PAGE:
We have been warned since we were children about the dangers of making assumptions. The old saw goes “When you assume, you make an a** out u and me.”
Working in financial services for almost three decades, I can tell you that no one wants to end up the financial equivalent of an a**. Notice, I am not recommending against ever making assumptions. We are only human, after all. Rather, I am recommending that we endeavor to make better assumptions, so that we might avoid challenges that could otherwise be avoided.
Over the course of my career, I have spoken with some people, both personally and professionally, who assume their investments will earn some truly ambitious annual returns; returns well into the double digits. Not only are they assuming something that is historically unlikely, but they are betting their futures on it.
Do not mistake me, I love and respect optimism, ambition, and an ethos that sees the proverbial glass as half full. And there is everything right about working to achieve the best possible results. However, I like to balance things with prudence, logic and expectation management.
Why should we manage our expectations? Because reality is uncompromising. It does not care what we want. I read once that reality can be thought of as “That which does not go away when it is ignored.” I think reality can also be thought of as not what we want, but what we get.
Another reason to tamp down our assumptions is that life is generally easier when we do well financially. Yes, we should work to do well, however, it makes sense to prepare ourselves for economic downturns or subpar earnings on our portfolios. It can be difficult going through hard economic times. It is more difficult still if we have not prepared for tough times. One of the best ways to prepare is to live well within our means. This provides us the opportunity to save more of our money for those potentially tough times.
Conversely, if we throw caution to the wind and overspend today, the price may well be a lower quality of life when we retire. Considering that many people will live for several decades in retirement, financial lack born of poor planning will likely lead to long and grinding unhappiness.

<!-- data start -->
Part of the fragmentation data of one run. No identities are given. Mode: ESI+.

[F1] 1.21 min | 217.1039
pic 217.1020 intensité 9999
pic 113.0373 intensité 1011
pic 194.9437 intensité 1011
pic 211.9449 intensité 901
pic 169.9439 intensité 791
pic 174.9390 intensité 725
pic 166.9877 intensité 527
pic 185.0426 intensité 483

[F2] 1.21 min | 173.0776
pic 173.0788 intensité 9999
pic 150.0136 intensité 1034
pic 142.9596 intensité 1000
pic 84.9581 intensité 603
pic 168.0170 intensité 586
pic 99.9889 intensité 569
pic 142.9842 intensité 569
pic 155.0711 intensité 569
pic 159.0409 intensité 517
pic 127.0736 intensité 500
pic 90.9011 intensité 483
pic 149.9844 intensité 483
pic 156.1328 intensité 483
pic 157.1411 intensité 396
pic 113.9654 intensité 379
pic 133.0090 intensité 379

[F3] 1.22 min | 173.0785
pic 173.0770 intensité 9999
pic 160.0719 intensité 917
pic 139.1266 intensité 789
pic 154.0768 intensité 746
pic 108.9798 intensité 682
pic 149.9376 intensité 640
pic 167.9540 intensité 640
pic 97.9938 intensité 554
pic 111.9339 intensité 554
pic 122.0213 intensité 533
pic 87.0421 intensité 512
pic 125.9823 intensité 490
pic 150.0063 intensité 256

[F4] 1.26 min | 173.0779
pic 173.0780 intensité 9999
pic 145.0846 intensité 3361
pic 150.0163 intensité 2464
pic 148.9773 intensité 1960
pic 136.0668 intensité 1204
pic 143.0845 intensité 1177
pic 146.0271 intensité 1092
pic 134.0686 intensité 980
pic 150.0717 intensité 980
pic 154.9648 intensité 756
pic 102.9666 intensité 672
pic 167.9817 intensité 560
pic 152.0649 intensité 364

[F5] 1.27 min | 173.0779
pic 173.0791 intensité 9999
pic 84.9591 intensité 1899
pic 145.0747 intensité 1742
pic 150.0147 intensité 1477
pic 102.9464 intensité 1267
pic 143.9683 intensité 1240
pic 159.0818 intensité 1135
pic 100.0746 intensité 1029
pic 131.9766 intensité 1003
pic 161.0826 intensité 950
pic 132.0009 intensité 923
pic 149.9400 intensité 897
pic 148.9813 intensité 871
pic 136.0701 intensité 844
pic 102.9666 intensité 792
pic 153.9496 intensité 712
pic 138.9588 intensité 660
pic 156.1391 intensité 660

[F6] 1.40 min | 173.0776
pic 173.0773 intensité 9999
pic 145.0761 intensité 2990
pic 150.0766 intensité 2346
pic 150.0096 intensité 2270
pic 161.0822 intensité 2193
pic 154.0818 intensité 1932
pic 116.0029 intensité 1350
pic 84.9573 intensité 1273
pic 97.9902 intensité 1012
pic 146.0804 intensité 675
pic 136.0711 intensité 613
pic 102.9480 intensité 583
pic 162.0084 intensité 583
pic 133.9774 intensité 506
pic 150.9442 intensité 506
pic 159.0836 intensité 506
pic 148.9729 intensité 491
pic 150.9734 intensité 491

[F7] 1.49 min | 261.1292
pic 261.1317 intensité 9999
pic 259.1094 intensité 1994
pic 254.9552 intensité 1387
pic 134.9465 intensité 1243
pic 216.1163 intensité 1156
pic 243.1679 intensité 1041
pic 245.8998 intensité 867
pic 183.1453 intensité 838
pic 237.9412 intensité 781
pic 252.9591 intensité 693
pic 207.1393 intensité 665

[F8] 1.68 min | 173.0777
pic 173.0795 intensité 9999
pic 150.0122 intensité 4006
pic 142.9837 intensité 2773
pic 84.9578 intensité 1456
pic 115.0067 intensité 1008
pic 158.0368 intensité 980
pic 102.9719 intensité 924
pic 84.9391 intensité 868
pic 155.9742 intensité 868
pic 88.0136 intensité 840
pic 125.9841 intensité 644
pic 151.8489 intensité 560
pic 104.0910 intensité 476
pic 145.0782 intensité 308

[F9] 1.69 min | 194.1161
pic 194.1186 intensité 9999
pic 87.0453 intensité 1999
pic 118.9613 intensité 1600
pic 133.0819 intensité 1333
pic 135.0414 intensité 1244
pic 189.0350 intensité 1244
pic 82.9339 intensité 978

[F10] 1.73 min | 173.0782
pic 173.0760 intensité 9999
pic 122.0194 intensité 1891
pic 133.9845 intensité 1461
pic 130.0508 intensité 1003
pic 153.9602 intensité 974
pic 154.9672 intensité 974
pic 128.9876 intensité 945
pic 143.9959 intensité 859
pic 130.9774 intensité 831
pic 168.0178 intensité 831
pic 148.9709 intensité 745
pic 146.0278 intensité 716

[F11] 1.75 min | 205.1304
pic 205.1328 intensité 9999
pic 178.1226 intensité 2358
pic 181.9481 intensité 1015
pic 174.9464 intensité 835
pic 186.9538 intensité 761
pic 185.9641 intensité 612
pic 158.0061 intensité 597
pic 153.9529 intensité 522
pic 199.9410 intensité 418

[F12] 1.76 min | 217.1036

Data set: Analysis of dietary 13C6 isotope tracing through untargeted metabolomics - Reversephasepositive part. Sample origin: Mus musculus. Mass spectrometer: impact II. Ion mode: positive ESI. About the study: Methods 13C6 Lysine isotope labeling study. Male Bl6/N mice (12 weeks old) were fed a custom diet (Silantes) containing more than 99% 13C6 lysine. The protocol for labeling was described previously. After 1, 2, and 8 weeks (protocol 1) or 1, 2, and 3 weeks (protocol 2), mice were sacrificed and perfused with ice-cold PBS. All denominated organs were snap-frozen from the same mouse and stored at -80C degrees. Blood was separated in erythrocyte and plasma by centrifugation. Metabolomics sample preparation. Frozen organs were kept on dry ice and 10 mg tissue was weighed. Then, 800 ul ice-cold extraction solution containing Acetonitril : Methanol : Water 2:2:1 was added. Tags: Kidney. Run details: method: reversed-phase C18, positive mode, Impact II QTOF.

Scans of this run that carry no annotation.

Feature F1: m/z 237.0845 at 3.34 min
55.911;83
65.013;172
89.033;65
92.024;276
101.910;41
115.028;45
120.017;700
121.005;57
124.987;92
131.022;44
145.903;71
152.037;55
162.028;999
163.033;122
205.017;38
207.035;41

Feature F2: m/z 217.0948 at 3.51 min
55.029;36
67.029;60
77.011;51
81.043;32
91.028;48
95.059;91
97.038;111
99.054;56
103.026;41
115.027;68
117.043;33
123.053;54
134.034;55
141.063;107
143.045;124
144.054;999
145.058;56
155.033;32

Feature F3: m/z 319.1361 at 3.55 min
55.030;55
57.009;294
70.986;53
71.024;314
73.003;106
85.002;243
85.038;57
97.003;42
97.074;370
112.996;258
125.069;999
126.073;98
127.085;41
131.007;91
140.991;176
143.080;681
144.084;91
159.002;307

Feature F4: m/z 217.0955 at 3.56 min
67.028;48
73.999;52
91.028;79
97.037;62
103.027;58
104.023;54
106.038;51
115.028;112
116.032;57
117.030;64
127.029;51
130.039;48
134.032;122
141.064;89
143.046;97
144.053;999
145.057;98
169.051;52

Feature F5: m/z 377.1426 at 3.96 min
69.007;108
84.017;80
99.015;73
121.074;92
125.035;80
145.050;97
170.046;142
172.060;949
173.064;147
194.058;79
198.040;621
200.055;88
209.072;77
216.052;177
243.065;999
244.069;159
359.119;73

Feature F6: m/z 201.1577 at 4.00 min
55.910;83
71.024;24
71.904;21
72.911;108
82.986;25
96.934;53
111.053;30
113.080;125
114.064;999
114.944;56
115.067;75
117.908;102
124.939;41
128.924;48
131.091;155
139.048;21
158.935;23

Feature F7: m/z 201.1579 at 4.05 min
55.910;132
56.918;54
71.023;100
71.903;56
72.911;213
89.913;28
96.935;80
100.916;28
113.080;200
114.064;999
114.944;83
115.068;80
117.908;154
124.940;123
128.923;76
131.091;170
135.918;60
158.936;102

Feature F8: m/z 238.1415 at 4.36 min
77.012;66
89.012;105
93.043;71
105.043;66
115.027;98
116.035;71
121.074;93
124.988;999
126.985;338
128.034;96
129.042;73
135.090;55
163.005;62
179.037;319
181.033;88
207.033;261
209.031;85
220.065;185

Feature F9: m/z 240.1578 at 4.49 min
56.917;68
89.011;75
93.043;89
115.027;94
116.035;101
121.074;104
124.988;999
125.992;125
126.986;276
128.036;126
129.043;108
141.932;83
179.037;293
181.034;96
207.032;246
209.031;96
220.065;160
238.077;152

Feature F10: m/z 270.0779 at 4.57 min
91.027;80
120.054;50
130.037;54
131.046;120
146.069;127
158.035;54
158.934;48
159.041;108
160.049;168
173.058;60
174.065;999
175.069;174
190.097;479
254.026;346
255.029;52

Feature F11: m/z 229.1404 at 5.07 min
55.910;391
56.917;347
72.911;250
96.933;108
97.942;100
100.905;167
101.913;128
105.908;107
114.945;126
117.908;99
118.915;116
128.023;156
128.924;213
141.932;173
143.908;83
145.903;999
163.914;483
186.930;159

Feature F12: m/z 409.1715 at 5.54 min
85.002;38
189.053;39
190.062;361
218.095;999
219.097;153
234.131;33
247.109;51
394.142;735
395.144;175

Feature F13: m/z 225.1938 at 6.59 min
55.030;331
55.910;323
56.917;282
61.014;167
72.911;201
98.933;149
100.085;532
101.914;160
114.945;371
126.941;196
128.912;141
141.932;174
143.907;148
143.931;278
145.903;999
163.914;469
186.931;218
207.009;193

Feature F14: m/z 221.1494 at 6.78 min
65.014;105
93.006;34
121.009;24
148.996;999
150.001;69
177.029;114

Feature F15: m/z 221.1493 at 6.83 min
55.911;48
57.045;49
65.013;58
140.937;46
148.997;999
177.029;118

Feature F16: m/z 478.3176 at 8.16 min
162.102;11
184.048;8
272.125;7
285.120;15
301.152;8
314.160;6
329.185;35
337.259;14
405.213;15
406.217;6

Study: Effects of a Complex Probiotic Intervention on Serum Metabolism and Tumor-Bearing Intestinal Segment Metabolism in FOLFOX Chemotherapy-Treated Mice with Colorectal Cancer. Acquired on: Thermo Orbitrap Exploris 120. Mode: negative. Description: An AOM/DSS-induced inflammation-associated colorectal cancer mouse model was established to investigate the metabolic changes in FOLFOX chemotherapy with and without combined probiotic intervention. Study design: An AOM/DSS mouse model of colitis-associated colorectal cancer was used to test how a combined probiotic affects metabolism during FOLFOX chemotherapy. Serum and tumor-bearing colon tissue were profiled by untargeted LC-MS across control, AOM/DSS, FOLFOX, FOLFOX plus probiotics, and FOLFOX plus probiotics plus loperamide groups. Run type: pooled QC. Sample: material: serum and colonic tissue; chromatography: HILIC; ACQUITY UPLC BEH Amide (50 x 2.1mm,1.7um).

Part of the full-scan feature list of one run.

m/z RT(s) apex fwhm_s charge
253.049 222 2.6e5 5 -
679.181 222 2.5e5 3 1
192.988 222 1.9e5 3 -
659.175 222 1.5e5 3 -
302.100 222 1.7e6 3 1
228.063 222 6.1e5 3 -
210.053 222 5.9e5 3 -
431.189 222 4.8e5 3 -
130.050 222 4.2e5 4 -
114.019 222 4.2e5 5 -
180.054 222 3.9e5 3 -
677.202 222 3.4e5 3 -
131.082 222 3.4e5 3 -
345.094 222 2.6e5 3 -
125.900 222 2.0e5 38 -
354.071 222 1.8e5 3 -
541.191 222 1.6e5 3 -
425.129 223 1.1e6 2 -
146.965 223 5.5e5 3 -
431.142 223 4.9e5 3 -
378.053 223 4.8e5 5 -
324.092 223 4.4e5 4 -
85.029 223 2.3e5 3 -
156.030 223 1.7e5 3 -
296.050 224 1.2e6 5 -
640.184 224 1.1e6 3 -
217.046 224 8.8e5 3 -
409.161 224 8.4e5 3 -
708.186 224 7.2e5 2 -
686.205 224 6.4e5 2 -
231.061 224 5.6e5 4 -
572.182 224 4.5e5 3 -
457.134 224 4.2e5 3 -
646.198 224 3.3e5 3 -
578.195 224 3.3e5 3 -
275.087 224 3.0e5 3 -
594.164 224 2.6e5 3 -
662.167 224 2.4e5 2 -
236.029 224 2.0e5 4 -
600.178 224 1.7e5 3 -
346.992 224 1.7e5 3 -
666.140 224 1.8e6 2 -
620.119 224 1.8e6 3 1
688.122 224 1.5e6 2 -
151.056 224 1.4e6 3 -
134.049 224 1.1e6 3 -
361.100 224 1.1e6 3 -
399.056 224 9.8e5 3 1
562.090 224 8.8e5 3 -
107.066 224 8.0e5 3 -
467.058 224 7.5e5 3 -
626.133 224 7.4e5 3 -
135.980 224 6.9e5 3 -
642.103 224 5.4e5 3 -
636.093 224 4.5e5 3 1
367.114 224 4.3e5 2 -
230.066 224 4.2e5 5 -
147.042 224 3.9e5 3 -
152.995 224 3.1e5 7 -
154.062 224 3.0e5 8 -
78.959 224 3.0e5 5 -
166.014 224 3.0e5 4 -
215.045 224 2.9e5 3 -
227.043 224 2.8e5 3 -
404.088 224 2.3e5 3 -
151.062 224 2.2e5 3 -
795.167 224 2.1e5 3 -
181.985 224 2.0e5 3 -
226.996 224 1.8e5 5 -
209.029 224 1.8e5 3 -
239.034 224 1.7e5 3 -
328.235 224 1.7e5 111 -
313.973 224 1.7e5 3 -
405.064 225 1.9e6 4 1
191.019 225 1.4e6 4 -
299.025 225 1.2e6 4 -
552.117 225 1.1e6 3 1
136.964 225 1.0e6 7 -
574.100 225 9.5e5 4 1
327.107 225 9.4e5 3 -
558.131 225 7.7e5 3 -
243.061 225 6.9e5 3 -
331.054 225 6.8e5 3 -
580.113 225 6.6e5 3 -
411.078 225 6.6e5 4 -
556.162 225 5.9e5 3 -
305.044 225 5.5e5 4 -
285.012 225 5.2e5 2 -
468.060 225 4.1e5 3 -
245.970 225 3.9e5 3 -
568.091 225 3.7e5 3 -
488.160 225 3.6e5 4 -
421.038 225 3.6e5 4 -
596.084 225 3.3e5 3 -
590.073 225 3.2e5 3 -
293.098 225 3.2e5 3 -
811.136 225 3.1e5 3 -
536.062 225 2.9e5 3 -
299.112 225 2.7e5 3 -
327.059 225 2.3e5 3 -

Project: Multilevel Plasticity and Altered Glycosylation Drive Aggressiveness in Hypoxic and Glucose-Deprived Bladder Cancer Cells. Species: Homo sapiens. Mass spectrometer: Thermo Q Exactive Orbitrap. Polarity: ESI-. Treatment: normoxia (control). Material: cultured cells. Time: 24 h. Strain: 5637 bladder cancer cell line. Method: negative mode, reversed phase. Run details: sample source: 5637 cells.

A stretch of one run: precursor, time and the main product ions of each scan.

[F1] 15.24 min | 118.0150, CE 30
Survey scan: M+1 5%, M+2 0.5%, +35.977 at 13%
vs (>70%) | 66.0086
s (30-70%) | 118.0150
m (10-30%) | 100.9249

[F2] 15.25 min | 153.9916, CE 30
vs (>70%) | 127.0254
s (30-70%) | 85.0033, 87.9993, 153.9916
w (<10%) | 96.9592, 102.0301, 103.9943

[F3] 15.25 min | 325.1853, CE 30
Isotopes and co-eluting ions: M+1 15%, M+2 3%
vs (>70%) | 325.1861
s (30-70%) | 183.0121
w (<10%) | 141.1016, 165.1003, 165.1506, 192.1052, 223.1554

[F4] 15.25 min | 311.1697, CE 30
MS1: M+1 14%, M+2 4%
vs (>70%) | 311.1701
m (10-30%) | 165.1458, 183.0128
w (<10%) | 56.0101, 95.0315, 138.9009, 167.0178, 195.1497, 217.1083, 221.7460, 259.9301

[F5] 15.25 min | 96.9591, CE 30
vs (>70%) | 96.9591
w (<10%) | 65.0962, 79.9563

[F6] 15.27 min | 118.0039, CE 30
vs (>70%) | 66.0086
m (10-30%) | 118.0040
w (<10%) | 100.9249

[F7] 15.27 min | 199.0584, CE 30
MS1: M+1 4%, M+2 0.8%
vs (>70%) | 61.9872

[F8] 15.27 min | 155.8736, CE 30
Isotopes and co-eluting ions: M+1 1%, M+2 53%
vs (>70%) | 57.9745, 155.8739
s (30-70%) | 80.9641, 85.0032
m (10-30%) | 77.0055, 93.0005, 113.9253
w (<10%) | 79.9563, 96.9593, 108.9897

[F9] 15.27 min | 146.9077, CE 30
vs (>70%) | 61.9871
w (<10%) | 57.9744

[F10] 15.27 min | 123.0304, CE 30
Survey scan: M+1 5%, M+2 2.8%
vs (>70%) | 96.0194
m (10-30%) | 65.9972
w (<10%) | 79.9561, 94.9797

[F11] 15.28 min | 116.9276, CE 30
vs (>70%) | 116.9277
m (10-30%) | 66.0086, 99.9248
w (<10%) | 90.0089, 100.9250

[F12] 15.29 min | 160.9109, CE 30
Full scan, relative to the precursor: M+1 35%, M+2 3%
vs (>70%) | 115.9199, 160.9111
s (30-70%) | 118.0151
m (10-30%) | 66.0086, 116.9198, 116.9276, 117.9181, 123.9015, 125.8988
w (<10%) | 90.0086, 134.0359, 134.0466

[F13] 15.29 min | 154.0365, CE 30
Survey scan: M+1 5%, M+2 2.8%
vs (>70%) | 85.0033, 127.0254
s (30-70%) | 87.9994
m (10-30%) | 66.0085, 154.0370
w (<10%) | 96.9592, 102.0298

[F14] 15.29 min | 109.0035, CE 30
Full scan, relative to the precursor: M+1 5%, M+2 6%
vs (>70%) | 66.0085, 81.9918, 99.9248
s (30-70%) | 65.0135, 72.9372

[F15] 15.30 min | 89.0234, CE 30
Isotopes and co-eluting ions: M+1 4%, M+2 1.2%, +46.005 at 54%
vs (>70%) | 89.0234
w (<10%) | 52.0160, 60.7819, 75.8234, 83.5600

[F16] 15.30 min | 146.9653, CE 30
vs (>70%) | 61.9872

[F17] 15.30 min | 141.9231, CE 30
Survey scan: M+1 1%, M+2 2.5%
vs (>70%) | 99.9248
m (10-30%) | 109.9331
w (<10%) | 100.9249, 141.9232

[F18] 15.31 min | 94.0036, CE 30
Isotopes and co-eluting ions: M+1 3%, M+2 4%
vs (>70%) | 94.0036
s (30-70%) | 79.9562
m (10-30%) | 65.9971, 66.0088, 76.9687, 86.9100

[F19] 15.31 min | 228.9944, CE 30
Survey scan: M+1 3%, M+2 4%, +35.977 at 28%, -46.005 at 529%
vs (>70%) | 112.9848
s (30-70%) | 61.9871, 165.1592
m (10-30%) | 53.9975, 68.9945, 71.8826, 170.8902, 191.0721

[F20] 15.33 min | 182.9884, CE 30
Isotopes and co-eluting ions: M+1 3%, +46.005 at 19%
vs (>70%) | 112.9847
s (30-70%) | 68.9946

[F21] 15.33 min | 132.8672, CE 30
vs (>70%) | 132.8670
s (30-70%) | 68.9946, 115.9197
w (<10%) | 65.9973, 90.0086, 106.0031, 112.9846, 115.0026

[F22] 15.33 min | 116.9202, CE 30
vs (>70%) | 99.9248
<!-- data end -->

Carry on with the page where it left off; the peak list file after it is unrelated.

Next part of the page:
The siren song of a higher assumed rate of return (ROR) on our investments is that it leads to the belief that we can save less money and still be comfortable with what we have saved. After all, as this thinking goes, what we have not saved we will make up with outsized returns. If only life were so easy.
Though austere, here is a better lens through which to view the amount of money you should be saving. Assume your lifetime rate of return (ROR) to be zero! Under this scenario, the amount of money you will have five, ten and 20 years from now will be exactly what you have saved and not a penny more.
Yes, this is a radical approach. But, is it more radical than assuming double digit returns on your portfolio ad infinitum? At least in the no returns scenario, you are far more likely to be prepared for the future, because you have disciplined yourself to save more. That, and you are probably less likely to retire prematurely.
The reality is that as a nation, we are heroically under-saved. Moreover, we tend to think in relative and not absolute terms. If we have a hundred thousand dollars put away, we might make ourselves feel good by comparing what we have with the folks who have nothing saved at all.
The problem is that we cannot pay for college tuition, dream vacations, medical procedures, gas, or groceries with comparisons. They require money. And the more of it we save, the more we will have and the better off we and those we love will be.
Allow me to clarify the point I am making. Our goal should be the best rate of return we can get on our hard-earned money. Of course, best encompasses not only the return we get but the risk we take to get that return. We should certainly work diligently to get the best risk adjusted ROR we can. However, we should not live in fantasyland about what we can expect to earn and by so doing, under-save and under plan.
What I am saying is that by eliminating the assumption of a return – as an exercise in mental financial discipline – we will likely save more now. Overtime, our savings, if well invested, will likely grow substantially. That will leave us in an excellent position. We will have saved a larger portion of our income and seen it grow considerably.
The path to achieving our financial goals is by saving more of our hard-earned money and investing it wisely. Assuming outsized returns so that we can save and invest less is not a wise path.
My goal is to help my clients take steps today that increase the likelihood they will be better off tomorrow. By not making unrealistic assumptions, we will be better off no matter what happens in the future.
If you would like help putting a plan in place to incrementally increase your savings and ultimately, your prosperity, consider working with a financial planner who has earned your confidence to help.
Scott R. McGimpsey September 30th , 2022
This blog post was written by Scott McGimpsey and does not necessarily represent the views of Cetera Advisor Networks LLC. All information is believed to be from reliable sources; however, we make no representation as to its completeness or accuracy. Neither Cetera Advisor Networks LLC nor Scott McGimpsey is engaged in rendering legal, accounting, or other professionally services. If such assistance is needed, the reader is advised to engage the services of a competent professional. This information should not be construed as investment, tax or legal advice and may not be relied on for the purpose of avoiding any federal, state, or municipal tax penalty. Moreover, a diversified portfolio does not assure a profit or assure protection against loss in a declining market. UNIFIED PLANNING GROUP is an independent firm.